Antique civilization contributed a lot to our modern science and laid foundation of modern scientific conceptions of the world inside and outside of us. Rhetoric is just one point of ancient heritage. Rhetoric from Homer to Augustine went through the phase of its origin and becoming when fundament of this art was laid.
2. Rhetoric in Greece was one of the three liberal arts. So it was a very important art. In Homer days rhetoric was not widely developed yet, but it is possible to say that Homer's contribution to rhetoric is obvious. His epic poems "Iliad" and "Odyssey" were full of poetic dialogues, argumentations and word exercises for achieving different goals. His poetry influenced further poetic and rhetoric development in Greece. But in 5th century B. C. rhetoric became known for wide people through sophists. They thought people skill of argumentation. Sophists' work was valued rather high as they helped people to defend their personal interests, not always fair. So this form of teaching soon declined. Plato's teaching was another significant step to rhetoric development. He was an opponent for the sophists. ...
Aristotle developed Plato's ideas and went further. He introduced rhetoric as a system of particular skills necessary for an orator. It was the next step of rhetoric development. Aristotle identified three main elements of rhetorical art: character of an orator, his emotions and his language. It is very important to feel the character of the audience, its structure - it will help to choose correct ways of influence on it. Orator's character and emotions must be directed to the goals of the speech - his speech must be emotionally-colored, bright and address everybody's hearts and feelings. The choice of appropriate language is also important. It in turn depends on the audience structure and goals to be achieved. So Aristotle's system influenced rhetoric very much and prepared fertile ground for its further rise and development.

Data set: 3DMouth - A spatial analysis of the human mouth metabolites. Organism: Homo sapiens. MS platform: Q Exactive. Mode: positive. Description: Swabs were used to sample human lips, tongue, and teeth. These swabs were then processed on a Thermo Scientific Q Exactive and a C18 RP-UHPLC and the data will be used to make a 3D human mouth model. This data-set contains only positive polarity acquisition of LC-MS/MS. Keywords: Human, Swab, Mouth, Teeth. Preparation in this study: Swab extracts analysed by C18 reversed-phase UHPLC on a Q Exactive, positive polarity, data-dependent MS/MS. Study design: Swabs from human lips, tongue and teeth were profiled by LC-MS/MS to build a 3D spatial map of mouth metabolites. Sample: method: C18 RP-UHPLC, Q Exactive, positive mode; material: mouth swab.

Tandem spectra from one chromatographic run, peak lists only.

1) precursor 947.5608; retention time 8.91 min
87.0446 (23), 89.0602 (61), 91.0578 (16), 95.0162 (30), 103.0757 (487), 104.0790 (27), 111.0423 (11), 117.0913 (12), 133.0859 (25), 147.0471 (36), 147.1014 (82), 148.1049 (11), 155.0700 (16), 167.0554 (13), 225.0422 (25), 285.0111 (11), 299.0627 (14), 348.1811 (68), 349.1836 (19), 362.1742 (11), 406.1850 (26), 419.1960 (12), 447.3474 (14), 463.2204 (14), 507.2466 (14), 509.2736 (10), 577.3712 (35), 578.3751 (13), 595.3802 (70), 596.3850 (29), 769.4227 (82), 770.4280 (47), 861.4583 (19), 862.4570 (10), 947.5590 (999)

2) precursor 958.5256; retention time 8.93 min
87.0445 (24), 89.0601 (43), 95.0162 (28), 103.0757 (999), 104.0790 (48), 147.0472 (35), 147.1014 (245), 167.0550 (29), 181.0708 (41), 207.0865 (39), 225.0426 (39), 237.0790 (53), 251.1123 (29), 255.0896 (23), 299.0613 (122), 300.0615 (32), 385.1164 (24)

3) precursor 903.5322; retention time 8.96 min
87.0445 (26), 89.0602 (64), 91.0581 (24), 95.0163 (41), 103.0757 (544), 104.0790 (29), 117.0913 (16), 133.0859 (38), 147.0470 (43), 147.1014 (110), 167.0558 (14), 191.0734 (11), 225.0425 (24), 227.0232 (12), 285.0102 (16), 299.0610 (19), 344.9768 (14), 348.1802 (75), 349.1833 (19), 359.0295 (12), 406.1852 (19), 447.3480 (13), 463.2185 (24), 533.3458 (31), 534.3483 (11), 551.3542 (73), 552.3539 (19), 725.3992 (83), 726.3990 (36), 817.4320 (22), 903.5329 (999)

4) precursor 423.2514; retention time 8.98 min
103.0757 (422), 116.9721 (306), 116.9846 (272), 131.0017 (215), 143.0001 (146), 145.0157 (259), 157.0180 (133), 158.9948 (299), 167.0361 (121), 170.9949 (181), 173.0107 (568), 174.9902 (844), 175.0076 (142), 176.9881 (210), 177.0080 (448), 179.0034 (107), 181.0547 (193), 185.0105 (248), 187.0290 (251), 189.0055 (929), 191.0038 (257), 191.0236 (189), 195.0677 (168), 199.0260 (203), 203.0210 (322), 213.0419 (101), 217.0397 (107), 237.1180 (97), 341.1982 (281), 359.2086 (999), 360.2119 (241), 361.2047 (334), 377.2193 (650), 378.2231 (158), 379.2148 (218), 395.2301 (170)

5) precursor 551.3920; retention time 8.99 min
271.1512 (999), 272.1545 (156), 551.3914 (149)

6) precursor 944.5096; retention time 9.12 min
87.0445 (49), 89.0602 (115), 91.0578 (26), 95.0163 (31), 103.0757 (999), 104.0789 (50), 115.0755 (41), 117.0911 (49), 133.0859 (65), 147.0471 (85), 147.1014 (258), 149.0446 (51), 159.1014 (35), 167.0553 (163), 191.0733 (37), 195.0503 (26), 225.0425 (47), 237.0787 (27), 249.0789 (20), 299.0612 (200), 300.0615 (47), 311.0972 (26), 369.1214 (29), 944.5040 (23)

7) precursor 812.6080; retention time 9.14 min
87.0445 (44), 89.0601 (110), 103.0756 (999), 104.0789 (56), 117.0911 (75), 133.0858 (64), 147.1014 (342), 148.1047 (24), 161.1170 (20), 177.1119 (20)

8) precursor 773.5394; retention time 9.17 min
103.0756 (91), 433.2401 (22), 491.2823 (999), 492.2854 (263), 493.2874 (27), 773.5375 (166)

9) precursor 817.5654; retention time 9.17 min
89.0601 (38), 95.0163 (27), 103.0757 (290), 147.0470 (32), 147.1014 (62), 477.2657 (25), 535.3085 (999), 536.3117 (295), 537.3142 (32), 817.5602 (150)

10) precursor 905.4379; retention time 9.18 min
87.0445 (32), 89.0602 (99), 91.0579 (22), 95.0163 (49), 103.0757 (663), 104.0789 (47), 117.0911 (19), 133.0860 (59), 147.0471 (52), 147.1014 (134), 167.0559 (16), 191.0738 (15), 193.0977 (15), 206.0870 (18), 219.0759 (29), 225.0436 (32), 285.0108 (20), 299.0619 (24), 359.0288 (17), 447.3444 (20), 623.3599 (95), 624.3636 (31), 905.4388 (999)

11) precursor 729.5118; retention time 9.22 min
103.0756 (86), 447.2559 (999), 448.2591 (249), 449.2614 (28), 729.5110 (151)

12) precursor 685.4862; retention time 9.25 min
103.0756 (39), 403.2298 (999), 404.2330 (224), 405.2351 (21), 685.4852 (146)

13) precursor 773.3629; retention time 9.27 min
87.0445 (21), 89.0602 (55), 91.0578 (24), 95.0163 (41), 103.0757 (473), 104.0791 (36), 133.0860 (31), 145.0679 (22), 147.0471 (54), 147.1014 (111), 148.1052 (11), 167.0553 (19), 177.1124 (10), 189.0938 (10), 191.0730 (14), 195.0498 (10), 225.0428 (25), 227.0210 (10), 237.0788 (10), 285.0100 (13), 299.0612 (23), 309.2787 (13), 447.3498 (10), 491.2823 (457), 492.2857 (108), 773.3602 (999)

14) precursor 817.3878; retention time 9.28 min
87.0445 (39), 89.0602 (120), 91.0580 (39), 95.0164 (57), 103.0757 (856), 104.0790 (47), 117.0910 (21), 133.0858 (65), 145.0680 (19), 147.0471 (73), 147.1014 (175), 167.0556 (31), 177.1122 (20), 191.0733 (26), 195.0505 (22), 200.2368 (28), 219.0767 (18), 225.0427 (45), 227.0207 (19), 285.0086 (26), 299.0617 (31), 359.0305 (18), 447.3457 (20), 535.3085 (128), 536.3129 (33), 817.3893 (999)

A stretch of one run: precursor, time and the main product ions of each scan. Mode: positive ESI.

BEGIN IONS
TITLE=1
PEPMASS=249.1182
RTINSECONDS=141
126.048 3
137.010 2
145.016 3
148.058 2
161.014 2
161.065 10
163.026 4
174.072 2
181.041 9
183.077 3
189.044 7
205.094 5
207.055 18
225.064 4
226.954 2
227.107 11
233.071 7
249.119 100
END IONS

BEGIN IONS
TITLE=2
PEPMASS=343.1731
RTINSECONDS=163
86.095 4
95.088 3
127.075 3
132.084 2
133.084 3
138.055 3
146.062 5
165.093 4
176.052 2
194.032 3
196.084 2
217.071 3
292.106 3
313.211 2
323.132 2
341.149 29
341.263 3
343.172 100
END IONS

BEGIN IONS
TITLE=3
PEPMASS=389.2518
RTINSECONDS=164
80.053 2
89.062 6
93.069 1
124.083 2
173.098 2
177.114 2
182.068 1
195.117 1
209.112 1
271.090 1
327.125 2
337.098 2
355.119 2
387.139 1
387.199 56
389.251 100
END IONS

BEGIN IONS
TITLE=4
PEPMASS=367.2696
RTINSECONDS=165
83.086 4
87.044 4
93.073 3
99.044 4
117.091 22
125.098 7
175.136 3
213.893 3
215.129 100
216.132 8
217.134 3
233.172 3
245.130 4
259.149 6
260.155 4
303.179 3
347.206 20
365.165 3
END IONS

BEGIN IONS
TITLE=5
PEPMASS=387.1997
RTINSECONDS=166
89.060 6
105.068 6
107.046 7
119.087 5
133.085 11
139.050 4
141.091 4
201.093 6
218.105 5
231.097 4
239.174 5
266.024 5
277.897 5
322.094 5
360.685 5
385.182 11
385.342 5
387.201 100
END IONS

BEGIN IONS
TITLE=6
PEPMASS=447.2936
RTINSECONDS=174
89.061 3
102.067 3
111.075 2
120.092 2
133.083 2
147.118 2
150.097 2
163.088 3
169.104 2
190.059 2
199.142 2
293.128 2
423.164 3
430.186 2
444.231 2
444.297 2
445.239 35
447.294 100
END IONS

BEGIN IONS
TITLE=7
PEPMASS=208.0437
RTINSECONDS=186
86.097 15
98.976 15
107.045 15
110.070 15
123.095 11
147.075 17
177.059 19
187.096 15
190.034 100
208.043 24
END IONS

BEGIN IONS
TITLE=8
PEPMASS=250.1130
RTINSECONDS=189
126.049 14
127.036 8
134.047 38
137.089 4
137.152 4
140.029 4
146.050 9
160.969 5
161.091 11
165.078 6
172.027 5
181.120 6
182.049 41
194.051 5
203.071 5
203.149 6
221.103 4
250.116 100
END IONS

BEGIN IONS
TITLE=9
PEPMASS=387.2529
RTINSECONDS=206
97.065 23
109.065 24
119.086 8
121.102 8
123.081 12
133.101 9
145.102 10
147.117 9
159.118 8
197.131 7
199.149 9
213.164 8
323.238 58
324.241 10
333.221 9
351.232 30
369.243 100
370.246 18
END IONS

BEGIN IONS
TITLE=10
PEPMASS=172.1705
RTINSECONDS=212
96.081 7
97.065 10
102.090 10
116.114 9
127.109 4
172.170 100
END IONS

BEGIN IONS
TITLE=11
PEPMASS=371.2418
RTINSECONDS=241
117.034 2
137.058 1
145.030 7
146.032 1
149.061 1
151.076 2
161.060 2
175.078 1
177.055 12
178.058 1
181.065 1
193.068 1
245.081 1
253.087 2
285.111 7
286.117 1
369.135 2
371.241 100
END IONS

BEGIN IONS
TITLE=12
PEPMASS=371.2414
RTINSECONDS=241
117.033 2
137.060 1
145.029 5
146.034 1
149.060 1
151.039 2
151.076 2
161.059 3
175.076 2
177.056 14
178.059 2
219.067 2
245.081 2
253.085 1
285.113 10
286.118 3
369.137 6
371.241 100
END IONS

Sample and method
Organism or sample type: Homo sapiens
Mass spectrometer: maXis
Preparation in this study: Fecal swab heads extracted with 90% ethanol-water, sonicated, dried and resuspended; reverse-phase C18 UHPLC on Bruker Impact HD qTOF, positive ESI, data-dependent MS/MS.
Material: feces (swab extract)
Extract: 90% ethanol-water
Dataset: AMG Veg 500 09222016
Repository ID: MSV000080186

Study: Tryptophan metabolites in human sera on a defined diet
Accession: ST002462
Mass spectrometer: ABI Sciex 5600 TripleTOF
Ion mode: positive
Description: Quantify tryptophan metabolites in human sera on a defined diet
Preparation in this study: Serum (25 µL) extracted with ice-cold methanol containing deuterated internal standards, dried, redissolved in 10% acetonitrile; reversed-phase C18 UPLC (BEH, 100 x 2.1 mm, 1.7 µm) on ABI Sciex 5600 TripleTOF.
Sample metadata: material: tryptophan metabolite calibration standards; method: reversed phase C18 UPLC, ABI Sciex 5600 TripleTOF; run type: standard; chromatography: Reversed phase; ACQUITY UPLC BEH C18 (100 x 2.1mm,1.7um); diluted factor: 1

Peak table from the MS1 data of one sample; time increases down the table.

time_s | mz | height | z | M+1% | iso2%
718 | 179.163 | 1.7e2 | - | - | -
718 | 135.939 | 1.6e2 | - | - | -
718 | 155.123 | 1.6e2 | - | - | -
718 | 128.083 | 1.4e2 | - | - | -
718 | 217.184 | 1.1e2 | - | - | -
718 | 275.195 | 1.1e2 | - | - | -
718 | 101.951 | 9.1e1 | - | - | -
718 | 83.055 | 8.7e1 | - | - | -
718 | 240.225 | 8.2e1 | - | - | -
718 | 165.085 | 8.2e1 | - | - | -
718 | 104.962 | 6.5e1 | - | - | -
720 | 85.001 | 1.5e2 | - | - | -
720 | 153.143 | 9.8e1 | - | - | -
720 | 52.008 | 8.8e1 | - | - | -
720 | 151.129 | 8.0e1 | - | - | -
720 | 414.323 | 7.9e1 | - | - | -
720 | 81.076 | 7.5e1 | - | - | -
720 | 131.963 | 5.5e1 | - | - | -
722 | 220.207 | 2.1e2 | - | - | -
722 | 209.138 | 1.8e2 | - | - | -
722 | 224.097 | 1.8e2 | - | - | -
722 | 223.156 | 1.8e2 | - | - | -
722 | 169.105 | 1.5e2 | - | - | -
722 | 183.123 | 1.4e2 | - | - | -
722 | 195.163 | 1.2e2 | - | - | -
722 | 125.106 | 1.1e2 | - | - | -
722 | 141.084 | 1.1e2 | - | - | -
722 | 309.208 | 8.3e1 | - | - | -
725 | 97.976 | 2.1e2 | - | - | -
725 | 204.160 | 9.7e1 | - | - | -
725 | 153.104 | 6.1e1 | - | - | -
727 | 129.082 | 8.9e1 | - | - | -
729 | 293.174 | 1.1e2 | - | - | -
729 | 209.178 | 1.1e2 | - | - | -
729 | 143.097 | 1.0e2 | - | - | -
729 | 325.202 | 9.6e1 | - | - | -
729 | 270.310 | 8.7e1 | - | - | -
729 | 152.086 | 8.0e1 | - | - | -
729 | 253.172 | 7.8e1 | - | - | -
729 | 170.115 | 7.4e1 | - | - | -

3. Rhetoric in Ancient Rome took much from that of Greece, but there were its own features. The main figures of Roman rhetoric were Cicero and Quintilian. Cicero was one of the most brilliant orators of the ancient world. His speeches were full of expression, his influence on the audience was great, his oratorical methods were much imitated in his days and by later orators. Cicero's works on rhetoric were influenced this art in Rome and for further rhetoric development in general. Quintilian's treatise "Institutes of Oratory" was the next step of rhetorical skills systematization. He wrote about five main rhetorical canons. These are: development of an argument; its arrangement and organization for achieving an appropriate effect; definition of the speech style for a determined audience; speech delivery methods; orator's memory needed to keep in mind all elements of the speech. Quintilian's